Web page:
If you’ve traveled Monument Avenue near Willow Lawn sometime over the past 63 years, chances are you’ve noticed the brick building housing the Carole and Marcus Weinstein Jewish Community Center. Originally located on Idlewood Avenue, the JCC was opened in 1946 by Jewish Richmonders to establish a gathering place after World War II. Today, it serves as a community center for people of all creeds, nationalities and races. In fact, more than 75% of the membership is non-Jewish.
With offerings including a fitness center, arts and culture events, an award-winning preschool program, after-school care, summer camp, clubs and social activities for seniors, and much more, the JCC has continually expanded its programming to serve the needs of its membership and the community at large. On Sunday, May 22, at 6 p.m., the community is invited to celebrate the JCC’s 75th anniversary with a party on the plaza that will include food, live music and family activities.
“That’s what really I think is so unique about us as a place. It’s like a town square where everybody comes for something different but feels comfortable,” says JCC CEO Orly Lewis. “[Patrons] feel that they’re part of a community. … There’s a saying that one will never really remember what you’ve said, but they’ll always remember how you made them feel.”
With more than 8,000 members, the JCC is still growing, though some of that growth slowed during what was one of the center’s most challenging years: 2020. Lewis became CEO in April 2020, with board president Ashley Brooks assuming her role in May 2020. Their first tasks were to navigate how to continue to serve the needs of their members safely during a pandemic.
“We quickly realized after the pandemic that we needed to do everything we can to open our doors again fully and widely because people depended on us,” Lewis says. “They depend on us for child care, they depend on us for wellness, they depend on us for connections, they depend on us for food.” The JCC reopened in mid-June of 2020 with services and programs resuming under safety guidelines.
“I think what the pandemic really showed was that no matter how much you tried to curtail or limit people’s connection, we’re sort of like magnets; we’ve got to be connected to one another,” Lewis says. “People want that, and they come here for that, so for us we’ve been back full speed. … Our membership in January, February and March  has grown significantly more than pre-COVID records.”
A silver lining of the pandemic was the opportunity for introspection. The JCC has been able to devote time to assessing what’s being done well and what needs to be improved. The end goal is to develop a strategic plan to lead the JCC into the future.
“The needs of the community change over time, so to stay relevant, you have to change over time, so you have to do these things to refresh and keep your members and engage new members,” says board member and former president Shelley Gouldin.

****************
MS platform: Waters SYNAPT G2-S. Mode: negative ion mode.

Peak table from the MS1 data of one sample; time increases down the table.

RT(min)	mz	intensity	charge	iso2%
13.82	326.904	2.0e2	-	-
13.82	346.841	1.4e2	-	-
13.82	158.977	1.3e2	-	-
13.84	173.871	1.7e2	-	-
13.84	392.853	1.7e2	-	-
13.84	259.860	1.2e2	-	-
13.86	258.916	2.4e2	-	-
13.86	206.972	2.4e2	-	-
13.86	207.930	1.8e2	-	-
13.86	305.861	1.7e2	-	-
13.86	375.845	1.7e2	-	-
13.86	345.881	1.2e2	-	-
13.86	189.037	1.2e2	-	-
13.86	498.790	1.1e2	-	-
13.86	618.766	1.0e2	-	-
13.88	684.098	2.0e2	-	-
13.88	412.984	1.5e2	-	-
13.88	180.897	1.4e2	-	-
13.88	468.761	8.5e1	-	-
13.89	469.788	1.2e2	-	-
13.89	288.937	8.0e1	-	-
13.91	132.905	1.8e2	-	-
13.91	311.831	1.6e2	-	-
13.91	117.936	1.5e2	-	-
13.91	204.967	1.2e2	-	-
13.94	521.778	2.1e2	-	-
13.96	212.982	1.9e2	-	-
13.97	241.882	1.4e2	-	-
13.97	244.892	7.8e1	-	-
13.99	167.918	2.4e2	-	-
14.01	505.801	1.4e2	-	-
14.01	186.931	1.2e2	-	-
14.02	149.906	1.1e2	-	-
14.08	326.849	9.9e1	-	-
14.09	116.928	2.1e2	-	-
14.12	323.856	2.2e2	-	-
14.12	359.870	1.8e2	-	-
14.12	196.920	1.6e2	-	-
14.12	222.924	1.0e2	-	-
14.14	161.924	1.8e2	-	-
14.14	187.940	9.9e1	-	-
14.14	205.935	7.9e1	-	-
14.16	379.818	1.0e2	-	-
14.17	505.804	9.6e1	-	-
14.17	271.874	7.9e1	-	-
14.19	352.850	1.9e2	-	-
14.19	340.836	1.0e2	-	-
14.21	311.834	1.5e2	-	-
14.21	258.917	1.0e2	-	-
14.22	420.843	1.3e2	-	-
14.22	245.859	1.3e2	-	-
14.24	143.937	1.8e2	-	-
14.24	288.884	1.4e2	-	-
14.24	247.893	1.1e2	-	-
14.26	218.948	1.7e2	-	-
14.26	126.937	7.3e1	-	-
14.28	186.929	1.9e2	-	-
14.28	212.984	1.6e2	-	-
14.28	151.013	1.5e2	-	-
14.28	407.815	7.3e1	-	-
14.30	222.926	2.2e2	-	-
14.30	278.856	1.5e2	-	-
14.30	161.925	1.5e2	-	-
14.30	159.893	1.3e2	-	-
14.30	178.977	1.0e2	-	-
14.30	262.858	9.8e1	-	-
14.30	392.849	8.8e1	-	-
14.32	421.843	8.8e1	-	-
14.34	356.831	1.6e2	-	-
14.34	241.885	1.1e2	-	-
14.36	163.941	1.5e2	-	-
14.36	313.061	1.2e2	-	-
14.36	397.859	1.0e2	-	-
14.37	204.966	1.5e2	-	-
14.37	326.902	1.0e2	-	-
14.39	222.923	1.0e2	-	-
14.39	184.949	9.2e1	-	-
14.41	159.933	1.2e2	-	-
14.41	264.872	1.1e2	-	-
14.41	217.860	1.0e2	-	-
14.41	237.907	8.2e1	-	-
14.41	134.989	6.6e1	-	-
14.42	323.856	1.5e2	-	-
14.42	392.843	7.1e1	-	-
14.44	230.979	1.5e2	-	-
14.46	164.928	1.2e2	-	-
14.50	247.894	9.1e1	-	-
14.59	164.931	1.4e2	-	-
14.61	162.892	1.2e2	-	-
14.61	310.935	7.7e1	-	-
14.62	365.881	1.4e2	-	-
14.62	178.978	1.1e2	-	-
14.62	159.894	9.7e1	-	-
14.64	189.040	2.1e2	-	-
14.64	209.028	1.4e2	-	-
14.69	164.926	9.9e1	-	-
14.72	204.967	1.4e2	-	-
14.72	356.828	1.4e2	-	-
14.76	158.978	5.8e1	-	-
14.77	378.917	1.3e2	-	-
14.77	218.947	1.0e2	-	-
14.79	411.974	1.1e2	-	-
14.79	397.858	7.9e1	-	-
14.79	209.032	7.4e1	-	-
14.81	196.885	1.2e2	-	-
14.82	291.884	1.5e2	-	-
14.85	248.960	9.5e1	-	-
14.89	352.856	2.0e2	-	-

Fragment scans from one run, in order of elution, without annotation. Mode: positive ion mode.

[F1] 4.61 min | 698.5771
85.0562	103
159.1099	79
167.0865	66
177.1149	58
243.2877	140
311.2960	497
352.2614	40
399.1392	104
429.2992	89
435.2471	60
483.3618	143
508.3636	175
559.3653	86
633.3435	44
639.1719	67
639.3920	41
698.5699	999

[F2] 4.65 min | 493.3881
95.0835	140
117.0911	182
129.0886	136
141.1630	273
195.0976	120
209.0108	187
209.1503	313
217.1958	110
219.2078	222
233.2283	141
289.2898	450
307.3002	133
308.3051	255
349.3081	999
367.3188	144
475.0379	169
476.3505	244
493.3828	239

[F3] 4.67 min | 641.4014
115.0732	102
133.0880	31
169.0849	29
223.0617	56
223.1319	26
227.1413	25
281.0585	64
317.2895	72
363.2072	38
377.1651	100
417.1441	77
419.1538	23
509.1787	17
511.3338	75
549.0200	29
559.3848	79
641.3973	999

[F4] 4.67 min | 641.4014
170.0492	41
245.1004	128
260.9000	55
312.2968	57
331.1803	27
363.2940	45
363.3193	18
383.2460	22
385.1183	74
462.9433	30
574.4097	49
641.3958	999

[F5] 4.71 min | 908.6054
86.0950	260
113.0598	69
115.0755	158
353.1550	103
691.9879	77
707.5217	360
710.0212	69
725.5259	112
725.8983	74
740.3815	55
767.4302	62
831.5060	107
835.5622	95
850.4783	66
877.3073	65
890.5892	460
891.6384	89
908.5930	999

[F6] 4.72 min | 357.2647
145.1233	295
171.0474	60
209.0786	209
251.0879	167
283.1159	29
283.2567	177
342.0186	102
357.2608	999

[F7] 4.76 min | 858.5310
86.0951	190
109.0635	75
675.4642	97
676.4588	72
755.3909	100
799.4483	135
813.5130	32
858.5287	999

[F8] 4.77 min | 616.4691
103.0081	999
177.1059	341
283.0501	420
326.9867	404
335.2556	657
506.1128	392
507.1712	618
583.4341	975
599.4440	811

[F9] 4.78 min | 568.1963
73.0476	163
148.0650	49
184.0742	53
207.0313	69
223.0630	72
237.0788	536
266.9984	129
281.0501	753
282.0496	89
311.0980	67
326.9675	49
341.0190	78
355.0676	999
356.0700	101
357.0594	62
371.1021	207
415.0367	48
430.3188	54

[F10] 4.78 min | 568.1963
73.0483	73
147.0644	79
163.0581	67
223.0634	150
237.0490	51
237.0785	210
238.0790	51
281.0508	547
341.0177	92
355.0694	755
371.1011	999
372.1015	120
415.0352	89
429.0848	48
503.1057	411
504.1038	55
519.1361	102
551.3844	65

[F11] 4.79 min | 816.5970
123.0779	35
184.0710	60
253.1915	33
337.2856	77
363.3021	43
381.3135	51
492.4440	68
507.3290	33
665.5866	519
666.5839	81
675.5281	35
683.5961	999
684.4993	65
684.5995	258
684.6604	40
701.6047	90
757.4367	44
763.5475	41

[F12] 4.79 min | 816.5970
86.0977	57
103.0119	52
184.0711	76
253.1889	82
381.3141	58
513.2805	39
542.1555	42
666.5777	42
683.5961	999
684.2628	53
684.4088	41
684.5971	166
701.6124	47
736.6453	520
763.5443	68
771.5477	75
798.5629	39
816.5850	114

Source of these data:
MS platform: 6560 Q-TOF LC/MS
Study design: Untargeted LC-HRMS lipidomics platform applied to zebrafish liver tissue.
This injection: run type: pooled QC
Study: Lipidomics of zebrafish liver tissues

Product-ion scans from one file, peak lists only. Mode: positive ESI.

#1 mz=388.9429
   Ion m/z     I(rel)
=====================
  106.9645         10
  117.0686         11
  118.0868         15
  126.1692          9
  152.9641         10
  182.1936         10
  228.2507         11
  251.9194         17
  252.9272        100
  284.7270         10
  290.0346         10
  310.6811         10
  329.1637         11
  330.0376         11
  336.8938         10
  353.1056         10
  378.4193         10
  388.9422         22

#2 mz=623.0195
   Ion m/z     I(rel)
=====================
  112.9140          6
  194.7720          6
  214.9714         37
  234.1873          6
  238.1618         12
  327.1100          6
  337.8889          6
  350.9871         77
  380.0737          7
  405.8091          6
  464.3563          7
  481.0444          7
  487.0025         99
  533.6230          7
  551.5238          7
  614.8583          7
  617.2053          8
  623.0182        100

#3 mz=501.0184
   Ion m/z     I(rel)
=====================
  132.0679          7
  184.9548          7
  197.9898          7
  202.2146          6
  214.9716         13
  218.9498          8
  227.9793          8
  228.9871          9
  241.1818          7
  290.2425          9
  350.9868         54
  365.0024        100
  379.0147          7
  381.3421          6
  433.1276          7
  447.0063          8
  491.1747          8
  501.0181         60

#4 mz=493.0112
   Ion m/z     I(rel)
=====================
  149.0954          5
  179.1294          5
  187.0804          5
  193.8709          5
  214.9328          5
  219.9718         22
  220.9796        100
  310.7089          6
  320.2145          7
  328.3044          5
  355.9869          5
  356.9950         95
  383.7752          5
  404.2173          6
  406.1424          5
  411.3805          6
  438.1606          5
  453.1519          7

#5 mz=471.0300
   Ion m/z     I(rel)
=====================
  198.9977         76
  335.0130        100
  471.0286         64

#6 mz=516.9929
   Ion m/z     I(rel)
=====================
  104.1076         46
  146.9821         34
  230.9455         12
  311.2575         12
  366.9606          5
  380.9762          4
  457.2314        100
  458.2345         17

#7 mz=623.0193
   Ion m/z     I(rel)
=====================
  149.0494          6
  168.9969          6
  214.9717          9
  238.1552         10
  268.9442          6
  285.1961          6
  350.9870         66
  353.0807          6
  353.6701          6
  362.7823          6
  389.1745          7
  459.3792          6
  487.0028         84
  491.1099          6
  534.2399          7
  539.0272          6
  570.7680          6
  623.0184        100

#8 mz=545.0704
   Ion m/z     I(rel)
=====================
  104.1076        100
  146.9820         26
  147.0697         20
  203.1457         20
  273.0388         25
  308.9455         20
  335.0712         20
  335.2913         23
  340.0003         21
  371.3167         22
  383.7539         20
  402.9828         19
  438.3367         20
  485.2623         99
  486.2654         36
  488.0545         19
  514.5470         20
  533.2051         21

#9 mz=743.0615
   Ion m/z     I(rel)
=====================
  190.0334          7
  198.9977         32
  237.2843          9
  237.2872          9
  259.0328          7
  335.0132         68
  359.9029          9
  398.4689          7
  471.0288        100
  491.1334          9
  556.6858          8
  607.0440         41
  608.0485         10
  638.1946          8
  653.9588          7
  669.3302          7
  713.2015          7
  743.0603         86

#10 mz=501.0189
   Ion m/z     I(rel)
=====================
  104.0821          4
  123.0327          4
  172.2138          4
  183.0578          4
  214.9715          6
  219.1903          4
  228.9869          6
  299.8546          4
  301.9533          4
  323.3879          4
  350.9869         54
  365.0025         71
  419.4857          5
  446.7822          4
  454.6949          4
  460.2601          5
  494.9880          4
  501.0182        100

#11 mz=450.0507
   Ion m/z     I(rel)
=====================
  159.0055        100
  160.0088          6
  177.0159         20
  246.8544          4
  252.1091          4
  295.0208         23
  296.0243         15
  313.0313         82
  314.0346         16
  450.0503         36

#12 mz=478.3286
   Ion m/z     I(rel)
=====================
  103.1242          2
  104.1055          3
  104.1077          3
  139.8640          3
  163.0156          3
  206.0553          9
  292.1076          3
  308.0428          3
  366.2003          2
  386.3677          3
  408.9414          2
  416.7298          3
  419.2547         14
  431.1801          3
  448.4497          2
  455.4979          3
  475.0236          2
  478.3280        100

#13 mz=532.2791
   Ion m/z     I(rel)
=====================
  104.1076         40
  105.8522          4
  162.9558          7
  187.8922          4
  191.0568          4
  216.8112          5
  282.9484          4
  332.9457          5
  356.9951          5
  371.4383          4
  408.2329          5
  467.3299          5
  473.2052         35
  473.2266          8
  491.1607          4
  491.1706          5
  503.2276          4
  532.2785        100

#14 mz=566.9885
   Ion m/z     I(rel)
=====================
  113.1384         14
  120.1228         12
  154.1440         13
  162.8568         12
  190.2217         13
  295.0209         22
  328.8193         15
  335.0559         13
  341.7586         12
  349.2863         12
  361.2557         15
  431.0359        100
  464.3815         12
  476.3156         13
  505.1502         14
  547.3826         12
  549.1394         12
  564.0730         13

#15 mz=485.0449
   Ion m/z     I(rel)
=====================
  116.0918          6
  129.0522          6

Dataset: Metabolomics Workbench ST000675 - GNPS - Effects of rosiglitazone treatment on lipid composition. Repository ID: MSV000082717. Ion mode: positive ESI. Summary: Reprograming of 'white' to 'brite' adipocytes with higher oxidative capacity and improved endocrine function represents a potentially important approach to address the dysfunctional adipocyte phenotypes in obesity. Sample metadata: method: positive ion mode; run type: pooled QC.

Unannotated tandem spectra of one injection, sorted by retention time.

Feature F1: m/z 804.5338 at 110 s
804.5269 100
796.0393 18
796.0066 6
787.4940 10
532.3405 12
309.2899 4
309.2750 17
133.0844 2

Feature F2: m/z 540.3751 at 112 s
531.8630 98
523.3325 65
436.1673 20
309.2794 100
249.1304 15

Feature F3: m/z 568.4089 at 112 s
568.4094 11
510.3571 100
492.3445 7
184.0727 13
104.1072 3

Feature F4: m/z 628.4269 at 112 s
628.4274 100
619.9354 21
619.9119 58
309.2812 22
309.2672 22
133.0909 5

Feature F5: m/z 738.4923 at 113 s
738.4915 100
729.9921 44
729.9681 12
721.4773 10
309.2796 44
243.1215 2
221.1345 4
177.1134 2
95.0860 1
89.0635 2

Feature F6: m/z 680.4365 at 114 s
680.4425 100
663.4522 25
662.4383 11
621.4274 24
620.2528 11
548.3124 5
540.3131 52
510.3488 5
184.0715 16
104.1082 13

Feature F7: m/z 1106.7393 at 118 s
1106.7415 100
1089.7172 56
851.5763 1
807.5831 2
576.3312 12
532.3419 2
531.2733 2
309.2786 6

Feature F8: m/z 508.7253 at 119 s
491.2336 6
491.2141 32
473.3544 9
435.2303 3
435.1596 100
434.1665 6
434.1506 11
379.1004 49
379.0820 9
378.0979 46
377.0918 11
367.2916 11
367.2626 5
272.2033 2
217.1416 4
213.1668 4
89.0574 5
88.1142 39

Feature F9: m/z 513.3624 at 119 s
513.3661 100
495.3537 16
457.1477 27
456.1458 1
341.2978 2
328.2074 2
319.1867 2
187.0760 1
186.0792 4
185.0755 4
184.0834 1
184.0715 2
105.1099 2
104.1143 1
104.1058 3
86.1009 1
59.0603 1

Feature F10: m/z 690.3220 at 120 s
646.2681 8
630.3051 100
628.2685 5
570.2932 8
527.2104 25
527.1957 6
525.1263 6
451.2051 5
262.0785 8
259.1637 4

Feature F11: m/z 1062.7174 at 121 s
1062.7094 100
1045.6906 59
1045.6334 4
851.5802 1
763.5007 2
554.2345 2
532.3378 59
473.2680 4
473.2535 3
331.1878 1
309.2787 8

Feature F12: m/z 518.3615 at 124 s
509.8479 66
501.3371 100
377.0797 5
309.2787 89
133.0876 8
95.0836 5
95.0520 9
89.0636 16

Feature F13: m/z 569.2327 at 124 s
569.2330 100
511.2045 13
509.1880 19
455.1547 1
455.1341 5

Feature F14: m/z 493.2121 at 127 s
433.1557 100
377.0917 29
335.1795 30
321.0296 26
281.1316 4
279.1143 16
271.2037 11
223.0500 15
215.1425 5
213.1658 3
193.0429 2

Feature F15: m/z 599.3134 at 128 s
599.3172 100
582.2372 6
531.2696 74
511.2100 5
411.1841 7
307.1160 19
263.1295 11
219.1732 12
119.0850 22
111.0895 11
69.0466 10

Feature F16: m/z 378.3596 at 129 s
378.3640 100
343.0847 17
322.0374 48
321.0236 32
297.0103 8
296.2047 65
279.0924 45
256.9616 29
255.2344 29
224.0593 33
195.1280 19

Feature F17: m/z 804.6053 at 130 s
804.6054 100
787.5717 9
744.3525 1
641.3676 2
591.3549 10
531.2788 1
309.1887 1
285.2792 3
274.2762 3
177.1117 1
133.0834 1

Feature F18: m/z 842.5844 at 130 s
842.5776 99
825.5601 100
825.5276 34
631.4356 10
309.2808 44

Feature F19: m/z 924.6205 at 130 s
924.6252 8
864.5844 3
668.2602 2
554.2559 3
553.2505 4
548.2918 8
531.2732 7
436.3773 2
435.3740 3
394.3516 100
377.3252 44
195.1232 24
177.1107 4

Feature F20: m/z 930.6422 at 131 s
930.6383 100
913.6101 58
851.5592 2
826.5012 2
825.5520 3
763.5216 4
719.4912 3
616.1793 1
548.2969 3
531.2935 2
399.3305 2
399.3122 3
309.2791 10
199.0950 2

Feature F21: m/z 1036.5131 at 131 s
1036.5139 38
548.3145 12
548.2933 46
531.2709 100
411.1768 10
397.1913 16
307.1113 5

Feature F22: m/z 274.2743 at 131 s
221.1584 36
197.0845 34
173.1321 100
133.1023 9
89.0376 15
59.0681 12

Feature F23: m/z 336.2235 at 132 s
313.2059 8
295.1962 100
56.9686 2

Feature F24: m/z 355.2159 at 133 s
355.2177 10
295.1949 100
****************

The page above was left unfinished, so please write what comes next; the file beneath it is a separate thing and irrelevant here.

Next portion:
Several capital campaigns over the years have led to improvements at both the JCC and its summer camp, Camp Hilbert, located in Goochland. In the mid-1990s, the JCC was outgrowing its space in an aging building. Former board president Ric Arenstein spearheaded JCC 2000, which included the largest fundraising campaign in the center’s history, raising nearly $20 million, and the center began extensive renovations in 2002.
Though the JCC has been fortunate to have dedicated leaders, staff, donors, partners and volunteers who have made it the thriving community hub it is today, at its heart, it’s the families that truly make the center what it is. There are countless multigenerational families who patronize the center, including that of board secretary and former president Lynn Schwartz, who grew up at the center and sent her own children to the preschool, which her grandson will start attending in June. Multiple generations of the November family have served as board presidents, beginning with Israel November (1948-50); Israel’s son, Neil November (1964-67); Neil’s cousin Richard November (1976-78); and Richard’s daughter, Shelley Gouldin (2016-18).
On May 22, Greg Bishop will be sworn in as the center’s first non-Jewish president. He first became involved with the center in the early 2000s, when his wife, Jodi, who is Jewish, was looking for a place to celebrate the Passover Seder, and his involvement grew from there.
“I would come to events here and get a little dose of the JCC, and each of those doses built up, and I’m like, ‘I like this place,’ ” Bishop says. “[I experienced] how welcoming it is, and I thought, ‘Wow, this is a great platform to do great work, period.’ ”
The JCC has had a long history, and it’s poised to have a long future. Lewis notes that complacency is not an option — it takes hard work by the leadership and staff to serve the needs of the community.
“I am envisioning [for the future] families and community members coming here for all their needs for their life journey,” Lewis says. “It’s very much what’s happening here, but you can’t take that for granted that it will continue to happen, and I’m hoping for a time when we can reach a larger audience, a larger segment of our community.”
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